Tofacitinib Tablets (Xeljanz®)
By William T. Elliott, MD, FACP, and James Chan, PharmD, PhD, Dr. Elliott is Chair, Formulary Committee, Northern California Kaiser Permanente; and Assistant Professor of Medicine, University of California, San Francisco. Dr. Chan is Pharmacy Quality and Outcomes Manager, Kaiser Permanente, Oakland, CA.Drs. Elliott and Chan report no financial relationships relevant to this field of study.
The FDA has approved a new drug with a novel mechanism of action for the treatment of rheumatoid arthritis in patients intolerant to or who have had inadequate response to methotrexate. Tofacifinib is an oral Janus kinase (JAK) inhibitor and is marketed by Pfizer as Xeljanz.
Tofacitinib is indicated for the treatment of moderately to severely active rheumatoid arthritis in adult patients who are intolerant of or had inadequate response to methotrexate.1 The drug may be used as monotherapy or in combination with methotrexate or other nonbiologic disease-modifying antirheumatic drugs (DMARDs). It should not be used in combination with potent immunosuppressive agents such as azathioprine or cyclosporine.
The recommended dose is 5 mg twice daily.1 It may be taken with or without food. The recommended dose is 5 mg once daily in patients with moderate hepatic or moderate-to-severe renal dysfunction.1
Tofacitinib is available as 5 mg tablets.
Tofacitinib is an orally active drug with a novel mechanism of action.
Tofacitinib carries the same warning/precautions as biologic disease-modifying agents in regards to serious infections, malignancies, lymphoproliferative disorder, and tuberculosis. Adverse events associated with tofacitinib include gastrointestional perforation, lymphocytosis, neutropenia, anemia, increase in liver enzymes, and lipids.1 Tofacitinib’s systemic exposure is increased by coadministration with CYP3A4 inhibitors and decreased by inducers.
Tofacitinib is an inhibitor of the Janus kinase family with higher selectivity for JAK-1 and JAK-3 compared to JAK-2.1,2 Inhibition of this signal-transduction pathway effects multiple cytokines affecting lymphocyte activation, proliferation, and function.2 The safety and efficacy of tofacitinib were mainly evaluated in five confirmatory clinical trials.1,3,4,5 These trials varied from 6 months to 24 months, and subjects had moderate-to-severe active rheumatoid arthritis and inadequate response to at least one DMARD, usually methotrexate. Subjects were randomized to tofacitinib 5 mg or 10 mg twice daily or placebo. One study included adalimumab (40 mg every 2 weeks). These studies allowed placebo nonresponders to be randomized to tofacitinib at 3 months and all placebo subjects at 6 months. The primary endpoint was the proportion of subjects achieving American College of Rheumatology scale (ACR20). This represents a 20% improvement in the number of swollen joints, number of tender joints, patient’s pain and global assessment, self-reported functional status (HAQ-DI), physician global assessment, and CPR level. Other endpoints included a disease activity score (DAS28-4[ESR] < 2.6), HAQ-DI, and radiographic assessment of joint damage (mTSS). In subjects who were inadequate responders to nonbiologic or biologic DMARDs (n = 611), ACR20 at 3 months was achieved in 59% and 65% for tofacitinib 5 mg and 10 mg monotherapy, respectively, compared to 26% for placebo.1,4 For methotrexate inadequate responders (n = 797), the proportion of ACR20 achievers at 3 months was 55%, 67%, and 27%, respectively, when tofacitinib or placebo was added to methotrexate.1,5 Results were similar compared to adalimumab added to methotrexate (n = 717). Percent ACR20 was 51.5% (5 mg), 52.6% (10 mg), 47.2% (adalimumab), and 28.3% for placebo.3,5 For TNF inhibitor inadequate responders, values were 41%, 48%, and 24% when tofacitinib or placebo was added to methotrexate.1,5 Tofacitinib (10 mg) appears to reduce progression of structural damage when used in combination with methotrexate.5,6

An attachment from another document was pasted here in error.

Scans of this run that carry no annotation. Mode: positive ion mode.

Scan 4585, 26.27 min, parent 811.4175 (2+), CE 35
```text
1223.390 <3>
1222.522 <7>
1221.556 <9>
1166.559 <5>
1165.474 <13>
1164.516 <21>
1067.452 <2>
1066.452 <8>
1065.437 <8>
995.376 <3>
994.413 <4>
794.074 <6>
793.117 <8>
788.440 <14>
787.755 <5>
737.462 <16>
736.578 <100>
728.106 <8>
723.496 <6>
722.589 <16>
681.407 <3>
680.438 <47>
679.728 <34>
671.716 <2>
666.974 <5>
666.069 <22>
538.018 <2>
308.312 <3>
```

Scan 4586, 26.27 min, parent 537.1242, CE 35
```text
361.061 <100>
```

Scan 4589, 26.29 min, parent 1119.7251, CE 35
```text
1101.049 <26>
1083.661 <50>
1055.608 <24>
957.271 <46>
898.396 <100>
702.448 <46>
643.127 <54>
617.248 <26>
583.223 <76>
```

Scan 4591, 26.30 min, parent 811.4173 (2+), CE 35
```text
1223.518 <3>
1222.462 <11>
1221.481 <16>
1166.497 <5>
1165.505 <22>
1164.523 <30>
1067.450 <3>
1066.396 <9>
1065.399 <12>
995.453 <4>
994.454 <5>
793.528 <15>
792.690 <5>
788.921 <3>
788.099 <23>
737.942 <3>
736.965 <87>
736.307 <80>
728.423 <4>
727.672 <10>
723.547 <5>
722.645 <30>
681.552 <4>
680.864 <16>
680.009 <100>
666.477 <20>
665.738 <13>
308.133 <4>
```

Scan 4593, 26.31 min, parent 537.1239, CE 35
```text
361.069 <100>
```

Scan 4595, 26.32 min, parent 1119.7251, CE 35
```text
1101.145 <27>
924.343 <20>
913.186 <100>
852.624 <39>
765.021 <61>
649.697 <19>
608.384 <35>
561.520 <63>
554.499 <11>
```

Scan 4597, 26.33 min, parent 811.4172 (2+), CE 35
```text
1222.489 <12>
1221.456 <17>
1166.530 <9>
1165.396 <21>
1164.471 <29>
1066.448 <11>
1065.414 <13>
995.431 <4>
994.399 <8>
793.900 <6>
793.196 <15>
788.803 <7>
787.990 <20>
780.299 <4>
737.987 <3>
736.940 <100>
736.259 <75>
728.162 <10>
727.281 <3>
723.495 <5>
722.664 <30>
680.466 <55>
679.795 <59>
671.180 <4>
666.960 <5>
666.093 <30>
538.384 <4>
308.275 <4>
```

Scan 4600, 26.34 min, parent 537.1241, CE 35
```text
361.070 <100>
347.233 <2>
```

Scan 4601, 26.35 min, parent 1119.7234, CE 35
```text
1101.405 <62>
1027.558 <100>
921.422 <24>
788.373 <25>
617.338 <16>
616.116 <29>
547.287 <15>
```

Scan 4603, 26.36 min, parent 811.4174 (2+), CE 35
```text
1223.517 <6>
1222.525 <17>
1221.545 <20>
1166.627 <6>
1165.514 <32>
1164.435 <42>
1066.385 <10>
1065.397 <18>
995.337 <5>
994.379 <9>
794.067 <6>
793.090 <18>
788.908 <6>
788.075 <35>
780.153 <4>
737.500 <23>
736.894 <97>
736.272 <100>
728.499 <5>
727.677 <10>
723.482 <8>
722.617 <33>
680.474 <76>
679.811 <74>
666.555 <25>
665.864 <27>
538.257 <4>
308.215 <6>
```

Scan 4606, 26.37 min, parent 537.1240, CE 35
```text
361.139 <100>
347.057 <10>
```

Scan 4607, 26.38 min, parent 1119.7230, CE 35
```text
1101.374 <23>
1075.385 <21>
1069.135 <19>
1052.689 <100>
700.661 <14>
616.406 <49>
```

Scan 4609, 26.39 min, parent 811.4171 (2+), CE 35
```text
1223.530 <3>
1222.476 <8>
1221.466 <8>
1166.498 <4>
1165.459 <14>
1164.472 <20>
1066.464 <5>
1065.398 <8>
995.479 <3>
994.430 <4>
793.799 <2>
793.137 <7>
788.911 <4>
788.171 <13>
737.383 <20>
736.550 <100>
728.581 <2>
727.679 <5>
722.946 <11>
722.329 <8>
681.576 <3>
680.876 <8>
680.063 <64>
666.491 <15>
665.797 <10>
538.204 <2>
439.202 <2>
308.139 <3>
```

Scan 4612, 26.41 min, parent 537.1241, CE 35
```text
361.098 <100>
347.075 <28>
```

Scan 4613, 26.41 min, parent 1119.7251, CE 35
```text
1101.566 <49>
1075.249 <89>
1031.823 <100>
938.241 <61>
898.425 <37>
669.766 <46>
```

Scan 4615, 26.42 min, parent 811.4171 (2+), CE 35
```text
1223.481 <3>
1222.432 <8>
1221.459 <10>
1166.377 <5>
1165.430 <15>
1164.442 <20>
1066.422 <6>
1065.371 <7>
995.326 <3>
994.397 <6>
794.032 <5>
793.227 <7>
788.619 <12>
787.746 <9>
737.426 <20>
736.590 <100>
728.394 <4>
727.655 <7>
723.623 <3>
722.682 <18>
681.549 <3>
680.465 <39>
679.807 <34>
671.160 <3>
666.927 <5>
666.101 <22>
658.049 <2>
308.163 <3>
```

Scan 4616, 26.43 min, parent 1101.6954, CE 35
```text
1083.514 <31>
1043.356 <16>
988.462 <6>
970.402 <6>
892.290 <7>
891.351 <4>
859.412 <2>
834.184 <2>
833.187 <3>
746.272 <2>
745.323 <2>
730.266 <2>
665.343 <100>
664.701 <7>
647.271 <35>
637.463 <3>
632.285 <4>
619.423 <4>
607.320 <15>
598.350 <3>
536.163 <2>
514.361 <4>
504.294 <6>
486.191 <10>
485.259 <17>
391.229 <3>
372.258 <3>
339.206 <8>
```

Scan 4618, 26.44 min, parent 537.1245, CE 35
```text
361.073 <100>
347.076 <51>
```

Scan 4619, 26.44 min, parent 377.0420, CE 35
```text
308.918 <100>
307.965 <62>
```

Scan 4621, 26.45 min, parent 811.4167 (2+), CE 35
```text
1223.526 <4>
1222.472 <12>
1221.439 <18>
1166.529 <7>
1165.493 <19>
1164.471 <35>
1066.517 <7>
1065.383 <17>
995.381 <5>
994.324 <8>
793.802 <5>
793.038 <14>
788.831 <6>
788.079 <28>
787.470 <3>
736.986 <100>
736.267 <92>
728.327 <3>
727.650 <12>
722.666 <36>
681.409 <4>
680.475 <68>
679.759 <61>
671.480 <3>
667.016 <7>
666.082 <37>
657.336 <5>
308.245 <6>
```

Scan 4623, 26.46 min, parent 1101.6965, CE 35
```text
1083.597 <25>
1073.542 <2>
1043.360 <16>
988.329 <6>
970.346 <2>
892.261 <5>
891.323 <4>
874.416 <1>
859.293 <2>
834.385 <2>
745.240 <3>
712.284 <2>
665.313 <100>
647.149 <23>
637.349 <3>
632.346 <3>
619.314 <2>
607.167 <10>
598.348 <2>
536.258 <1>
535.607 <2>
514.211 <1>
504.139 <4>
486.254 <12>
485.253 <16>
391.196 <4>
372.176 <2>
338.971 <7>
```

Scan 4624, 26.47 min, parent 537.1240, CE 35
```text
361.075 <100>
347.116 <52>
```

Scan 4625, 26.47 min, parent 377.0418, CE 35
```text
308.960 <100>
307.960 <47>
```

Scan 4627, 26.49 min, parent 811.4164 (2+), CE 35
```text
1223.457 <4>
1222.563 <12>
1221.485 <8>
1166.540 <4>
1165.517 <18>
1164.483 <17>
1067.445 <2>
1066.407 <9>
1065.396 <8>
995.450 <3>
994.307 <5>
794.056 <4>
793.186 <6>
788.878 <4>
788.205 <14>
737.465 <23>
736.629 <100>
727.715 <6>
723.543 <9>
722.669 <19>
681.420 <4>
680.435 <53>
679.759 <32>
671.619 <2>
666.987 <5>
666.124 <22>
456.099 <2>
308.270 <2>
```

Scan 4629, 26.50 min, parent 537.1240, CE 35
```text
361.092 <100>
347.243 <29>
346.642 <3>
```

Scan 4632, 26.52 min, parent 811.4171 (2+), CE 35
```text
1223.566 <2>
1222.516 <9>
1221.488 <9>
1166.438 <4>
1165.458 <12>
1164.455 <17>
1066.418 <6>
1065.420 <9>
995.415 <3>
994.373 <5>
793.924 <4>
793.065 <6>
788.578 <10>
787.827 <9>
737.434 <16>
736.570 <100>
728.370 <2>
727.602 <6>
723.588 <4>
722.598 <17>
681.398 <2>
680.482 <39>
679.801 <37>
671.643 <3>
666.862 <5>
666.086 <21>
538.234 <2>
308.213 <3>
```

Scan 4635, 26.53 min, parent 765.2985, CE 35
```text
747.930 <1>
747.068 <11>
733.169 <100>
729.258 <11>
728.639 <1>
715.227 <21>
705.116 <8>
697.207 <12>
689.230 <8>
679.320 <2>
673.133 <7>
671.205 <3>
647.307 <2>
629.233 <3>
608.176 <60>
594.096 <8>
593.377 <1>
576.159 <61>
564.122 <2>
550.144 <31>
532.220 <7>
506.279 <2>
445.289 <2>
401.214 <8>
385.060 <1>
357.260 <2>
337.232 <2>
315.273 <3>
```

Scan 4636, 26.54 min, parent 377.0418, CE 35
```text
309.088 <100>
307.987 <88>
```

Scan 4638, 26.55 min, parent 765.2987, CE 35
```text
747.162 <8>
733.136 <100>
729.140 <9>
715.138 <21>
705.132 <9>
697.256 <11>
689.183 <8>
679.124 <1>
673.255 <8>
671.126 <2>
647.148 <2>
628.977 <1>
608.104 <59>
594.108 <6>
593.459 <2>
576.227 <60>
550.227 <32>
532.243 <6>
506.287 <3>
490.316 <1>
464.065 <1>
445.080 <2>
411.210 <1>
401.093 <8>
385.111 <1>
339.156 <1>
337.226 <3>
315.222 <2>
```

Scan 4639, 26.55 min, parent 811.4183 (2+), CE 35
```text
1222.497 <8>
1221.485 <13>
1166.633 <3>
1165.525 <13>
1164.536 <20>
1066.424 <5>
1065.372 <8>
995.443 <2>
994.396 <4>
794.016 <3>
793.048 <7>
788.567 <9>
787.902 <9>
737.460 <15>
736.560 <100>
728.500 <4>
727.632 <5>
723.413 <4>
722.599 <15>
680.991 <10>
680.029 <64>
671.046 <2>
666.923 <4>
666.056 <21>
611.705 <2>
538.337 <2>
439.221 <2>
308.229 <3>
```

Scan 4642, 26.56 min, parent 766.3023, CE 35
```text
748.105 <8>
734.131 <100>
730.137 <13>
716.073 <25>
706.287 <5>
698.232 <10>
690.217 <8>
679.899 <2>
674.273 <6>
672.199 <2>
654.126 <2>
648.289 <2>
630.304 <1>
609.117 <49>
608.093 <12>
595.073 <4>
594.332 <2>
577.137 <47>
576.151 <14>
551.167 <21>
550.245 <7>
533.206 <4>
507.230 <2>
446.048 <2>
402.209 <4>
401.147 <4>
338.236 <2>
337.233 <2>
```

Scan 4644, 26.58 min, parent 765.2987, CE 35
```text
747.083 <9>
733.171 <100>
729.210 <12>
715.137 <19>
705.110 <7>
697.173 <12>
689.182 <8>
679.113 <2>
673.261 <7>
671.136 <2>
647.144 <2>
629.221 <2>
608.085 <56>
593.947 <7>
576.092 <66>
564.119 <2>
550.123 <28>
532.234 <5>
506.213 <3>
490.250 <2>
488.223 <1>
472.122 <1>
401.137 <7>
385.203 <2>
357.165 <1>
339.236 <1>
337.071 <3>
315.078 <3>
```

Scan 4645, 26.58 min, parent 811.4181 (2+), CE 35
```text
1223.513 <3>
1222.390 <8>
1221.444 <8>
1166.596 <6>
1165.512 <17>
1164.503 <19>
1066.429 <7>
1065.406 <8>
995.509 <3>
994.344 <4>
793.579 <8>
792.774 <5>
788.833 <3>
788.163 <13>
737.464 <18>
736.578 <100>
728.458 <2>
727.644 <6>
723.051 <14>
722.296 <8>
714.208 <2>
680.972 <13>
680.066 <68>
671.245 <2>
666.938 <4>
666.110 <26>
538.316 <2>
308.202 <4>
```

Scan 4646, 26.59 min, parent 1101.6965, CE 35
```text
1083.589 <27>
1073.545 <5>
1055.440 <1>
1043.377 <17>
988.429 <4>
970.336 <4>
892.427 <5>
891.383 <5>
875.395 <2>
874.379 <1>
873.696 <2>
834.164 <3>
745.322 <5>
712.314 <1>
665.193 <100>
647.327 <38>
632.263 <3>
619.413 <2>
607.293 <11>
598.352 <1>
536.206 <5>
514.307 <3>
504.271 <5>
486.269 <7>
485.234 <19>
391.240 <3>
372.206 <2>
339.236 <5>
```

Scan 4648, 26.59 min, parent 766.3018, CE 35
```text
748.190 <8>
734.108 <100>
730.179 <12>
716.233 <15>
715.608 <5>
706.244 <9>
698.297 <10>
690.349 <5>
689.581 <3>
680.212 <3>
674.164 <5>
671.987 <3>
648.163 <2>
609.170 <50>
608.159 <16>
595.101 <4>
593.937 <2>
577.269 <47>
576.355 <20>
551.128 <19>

Onset of activity is seen as early as 2 weeks and persistence of benefit has been observed for up to 3 years.5 Both DAS28-4(ESR) < 2.6 and HAQ-DI were statistically significant in favor of tofacitinib. Tofacitinib (10 mg) had a greater decrease from baseline in HAQ-DI (P = 0.16).5 Most frequently reported adverse events were upper respiratory tract infection, headache, nasopharyngitis, diarrhea, and nausea. Frequency of serious infections were numerically higher for tofacitinib, 3.4% (5 mg), and 4.0% (10 mg), compared to adalimumab (1.5%).3
Tofacitinib offers a new option for patients with moderate-to-severe rheumatoid arthritis. It has a novel mechanism of action, but potential for serious adverse events with unknown long-term implications. The FDA requires that Pfizer conduct a controlled clinical trial to evaluate the long-term safety focusing on cardiovascular adverse events, opportunistic infections, and malignancy.
1. Xeljanz Prescribing Information. New York, NY: Pfizer; November 2012.
2. Flanagan ME, et al. Discovery of CP-690,550: A potent and selective Janus kinase (JAK) inhibitor for the treatment of autoimmune diseases and organ transplant rejection. J Med Chem 2010;53:8468-8484.
3. van Vollenhoven RF, et al. Tofacitinib or adalimumab versus placebo in rheumatoid arthritis. N Engl J Med 2012;367:508-519.
4. Fleischmann R, et al. Placebo-controlled trial of tofacitinib monotherapy in rheumatoid arthritis. N Engl J Med 2012;367:495-507.
5. http://www.fda.gov/downloads/AdvisoryCommittees/CommitteesMeetingMaterial/Drugs/ArthritisAdvisoryCommittee/UCM302960. Accessed December 7, 2012.
6. Labranche TP, et al. JAK inhibition with tofacitinib suppresses arthritic joint structural damage through decreased RANKL production. Arthritis Rheum 2012;64: 3531-3542.